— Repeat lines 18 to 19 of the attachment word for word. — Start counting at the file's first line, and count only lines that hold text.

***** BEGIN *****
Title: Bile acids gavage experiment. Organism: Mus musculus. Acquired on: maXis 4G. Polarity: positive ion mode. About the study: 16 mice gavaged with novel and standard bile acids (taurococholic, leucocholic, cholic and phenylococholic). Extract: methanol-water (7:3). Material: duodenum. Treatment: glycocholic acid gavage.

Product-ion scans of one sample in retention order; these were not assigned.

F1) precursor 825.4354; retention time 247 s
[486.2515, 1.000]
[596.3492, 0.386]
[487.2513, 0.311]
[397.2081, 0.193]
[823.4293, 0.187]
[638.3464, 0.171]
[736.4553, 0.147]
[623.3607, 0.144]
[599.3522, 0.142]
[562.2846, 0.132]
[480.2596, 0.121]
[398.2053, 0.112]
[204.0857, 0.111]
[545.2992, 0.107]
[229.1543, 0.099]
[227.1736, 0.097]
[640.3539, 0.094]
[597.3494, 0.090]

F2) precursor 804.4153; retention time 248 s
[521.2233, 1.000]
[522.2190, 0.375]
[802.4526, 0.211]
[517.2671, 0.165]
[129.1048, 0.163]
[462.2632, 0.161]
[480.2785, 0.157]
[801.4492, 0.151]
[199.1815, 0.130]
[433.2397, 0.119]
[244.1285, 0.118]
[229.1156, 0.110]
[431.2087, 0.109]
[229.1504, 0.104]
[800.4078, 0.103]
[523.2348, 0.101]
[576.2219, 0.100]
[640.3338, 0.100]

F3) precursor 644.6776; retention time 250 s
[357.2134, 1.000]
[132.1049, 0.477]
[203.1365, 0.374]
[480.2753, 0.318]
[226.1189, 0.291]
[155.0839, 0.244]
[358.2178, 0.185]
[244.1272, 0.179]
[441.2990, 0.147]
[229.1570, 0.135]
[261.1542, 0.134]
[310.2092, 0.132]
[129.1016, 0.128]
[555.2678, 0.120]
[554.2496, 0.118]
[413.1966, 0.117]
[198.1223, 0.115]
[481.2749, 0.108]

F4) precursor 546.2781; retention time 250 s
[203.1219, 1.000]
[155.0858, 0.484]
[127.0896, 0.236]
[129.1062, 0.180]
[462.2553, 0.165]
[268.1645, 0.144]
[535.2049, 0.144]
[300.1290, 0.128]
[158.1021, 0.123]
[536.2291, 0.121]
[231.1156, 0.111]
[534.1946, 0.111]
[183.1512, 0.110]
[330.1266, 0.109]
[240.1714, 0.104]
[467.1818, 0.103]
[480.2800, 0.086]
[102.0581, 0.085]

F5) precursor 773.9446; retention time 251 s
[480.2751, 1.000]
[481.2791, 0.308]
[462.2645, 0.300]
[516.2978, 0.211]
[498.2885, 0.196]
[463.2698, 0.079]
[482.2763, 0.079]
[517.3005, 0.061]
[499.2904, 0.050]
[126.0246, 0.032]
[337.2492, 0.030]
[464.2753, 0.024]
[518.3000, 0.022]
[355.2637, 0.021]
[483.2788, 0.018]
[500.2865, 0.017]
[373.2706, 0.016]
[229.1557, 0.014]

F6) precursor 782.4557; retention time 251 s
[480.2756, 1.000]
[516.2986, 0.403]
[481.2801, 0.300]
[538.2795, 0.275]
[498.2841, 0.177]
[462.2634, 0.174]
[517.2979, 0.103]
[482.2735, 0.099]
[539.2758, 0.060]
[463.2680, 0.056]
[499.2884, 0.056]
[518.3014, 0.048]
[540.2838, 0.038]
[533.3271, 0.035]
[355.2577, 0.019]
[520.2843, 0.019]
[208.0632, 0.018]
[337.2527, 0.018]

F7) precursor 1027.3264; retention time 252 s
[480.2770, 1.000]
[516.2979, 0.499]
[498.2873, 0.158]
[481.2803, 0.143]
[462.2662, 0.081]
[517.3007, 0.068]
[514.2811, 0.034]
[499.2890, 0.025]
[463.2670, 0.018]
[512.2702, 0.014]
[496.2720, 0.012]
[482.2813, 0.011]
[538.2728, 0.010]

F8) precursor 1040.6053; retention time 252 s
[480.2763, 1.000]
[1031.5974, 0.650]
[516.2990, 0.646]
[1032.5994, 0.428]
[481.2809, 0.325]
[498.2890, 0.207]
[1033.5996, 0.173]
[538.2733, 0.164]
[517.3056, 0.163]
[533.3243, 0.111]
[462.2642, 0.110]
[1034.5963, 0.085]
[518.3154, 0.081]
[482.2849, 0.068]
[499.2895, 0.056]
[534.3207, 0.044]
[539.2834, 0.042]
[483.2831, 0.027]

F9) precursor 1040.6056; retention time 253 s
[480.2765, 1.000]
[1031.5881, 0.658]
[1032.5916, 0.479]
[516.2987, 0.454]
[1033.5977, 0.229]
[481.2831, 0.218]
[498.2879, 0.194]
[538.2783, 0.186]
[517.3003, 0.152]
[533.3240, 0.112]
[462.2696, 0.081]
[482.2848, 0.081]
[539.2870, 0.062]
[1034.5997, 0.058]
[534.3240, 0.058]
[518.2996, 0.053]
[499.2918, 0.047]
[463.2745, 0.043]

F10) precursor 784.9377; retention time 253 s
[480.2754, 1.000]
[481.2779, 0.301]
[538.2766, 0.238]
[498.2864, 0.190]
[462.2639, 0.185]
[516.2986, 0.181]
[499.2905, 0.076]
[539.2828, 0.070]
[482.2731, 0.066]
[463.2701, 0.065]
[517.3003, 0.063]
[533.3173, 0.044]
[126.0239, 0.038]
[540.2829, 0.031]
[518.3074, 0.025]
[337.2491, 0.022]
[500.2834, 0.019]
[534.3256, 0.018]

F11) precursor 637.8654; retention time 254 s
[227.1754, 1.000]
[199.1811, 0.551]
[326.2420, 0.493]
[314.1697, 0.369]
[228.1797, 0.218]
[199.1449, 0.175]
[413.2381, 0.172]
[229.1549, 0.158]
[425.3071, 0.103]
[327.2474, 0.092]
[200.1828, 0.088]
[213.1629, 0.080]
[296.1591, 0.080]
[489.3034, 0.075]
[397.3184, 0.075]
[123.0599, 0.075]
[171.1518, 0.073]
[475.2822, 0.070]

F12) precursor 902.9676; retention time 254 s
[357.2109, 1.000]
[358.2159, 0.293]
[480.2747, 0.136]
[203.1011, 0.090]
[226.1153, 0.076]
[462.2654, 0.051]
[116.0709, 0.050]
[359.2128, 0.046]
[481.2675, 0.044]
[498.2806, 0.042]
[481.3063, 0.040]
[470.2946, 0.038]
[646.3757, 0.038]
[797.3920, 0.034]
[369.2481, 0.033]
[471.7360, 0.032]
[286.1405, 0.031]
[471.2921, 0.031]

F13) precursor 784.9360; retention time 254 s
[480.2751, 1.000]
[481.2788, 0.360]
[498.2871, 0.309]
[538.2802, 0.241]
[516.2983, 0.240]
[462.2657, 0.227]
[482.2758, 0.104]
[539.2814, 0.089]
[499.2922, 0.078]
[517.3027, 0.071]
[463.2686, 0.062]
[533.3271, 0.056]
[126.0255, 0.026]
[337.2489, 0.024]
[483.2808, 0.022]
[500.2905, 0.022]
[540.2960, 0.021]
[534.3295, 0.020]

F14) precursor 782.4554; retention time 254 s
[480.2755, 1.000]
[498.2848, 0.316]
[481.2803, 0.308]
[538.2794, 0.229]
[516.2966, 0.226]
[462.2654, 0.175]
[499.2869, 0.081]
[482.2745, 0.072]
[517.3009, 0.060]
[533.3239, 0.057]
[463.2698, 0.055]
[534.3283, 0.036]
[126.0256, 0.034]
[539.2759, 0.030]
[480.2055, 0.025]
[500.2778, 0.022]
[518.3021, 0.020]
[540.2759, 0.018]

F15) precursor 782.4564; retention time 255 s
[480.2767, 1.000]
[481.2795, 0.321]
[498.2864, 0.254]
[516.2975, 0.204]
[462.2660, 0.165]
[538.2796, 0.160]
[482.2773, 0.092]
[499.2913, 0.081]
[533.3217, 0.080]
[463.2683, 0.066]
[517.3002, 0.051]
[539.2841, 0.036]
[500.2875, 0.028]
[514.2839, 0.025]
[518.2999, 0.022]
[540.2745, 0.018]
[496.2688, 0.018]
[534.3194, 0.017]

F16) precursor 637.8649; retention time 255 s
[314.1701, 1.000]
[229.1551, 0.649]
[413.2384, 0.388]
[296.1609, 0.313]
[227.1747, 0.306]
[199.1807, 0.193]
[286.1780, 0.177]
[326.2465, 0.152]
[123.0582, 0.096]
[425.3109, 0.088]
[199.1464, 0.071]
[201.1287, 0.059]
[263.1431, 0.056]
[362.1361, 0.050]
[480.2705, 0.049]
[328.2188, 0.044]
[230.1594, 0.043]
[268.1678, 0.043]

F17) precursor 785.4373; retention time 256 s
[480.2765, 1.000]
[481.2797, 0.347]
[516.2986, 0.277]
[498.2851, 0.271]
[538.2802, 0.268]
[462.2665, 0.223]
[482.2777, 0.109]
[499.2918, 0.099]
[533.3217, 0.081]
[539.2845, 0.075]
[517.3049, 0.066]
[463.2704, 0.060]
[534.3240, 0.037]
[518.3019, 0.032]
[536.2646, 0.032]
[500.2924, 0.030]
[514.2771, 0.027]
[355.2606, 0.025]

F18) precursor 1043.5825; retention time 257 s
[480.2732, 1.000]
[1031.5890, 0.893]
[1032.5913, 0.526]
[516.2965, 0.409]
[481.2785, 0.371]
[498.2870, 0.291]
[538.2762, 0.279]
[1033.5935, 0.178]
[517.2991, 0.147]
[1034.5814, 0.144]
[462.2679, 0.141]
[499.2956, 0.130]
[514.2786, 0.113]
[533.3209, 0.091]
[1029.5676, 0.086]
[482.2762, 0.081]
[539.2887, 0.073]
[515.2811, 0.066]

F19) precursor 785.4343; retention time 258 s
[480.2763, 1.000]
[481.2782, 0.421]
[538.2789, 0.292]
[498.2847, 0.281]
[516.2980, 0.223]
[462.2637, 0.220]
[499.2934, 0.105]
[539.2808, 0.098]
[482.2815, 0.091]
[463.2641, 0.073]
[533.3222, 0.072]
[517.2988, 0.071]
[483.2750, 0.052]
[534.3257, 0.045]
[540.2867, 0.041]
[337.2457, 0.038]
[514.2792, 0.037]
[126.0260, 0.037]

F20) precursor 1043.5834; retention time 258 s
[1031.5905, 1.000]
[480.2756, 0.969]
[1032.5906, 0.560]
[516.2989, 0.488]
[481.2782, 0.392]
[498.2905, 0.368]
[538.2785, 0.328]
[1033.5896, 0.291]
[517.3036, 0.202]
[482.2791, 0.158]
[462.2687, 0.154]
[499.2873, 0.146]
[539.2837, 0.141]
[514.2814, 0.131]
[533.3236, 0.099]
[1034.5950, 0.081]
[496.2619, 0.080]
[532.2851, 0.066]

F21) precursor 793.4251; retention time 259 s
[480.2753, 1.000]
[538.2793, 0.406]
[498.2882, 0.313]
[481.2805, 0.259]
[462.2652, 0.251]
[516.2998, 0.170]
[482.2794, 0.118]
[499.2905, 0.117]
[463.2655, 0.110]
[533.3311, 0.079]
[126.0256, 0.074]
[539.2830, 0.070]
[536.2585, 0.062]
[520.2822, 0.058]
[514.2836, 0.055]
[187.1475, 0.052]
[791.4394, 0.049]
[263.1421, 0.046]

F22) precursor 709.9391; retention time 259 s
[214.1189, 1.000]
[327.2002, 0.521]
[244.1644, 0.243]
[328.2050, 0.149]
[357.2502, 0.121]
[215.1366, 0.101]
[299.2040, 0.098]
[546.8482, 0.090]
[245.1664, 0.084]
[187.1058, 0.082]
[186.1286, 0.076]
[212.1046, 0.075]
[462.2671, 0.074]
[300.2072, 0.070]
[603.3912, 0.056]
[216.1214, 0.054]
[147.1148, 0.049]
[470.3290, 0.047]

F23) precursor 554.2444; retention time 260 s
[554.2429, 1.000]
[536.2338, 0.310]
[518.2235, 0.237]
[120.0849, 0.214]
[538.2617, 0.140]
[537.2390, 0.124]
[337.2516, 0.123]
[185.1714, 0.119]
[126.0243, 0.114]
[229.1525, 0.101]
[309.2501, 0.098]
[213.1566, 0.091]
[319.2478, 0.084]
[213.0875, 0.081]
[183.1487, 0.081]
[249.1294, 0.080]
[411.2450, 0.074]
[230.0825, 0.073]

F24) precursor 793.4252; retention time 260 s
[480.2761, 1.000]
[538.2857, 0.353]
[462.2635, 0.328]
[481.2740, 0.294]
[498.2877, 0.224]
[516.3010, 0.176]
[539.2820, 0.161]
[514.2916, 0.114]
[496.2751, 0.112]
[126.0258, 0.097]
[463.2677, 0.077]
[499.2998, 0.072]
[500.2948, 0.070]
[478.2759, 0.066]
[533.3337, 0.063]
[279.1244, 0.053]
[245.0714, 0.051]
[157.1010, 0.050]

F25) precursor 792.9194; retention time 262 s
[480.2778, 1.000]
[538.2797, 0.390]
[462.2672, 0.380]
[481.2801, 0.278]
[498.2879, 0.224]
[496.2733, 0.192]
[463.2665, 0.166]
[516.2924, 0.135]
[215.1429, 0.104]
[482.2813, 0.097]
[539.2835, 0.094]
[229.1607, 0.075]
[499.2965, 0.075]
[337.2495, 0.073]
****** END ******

[229.1543, 0.099]
[227.1736, 0.097]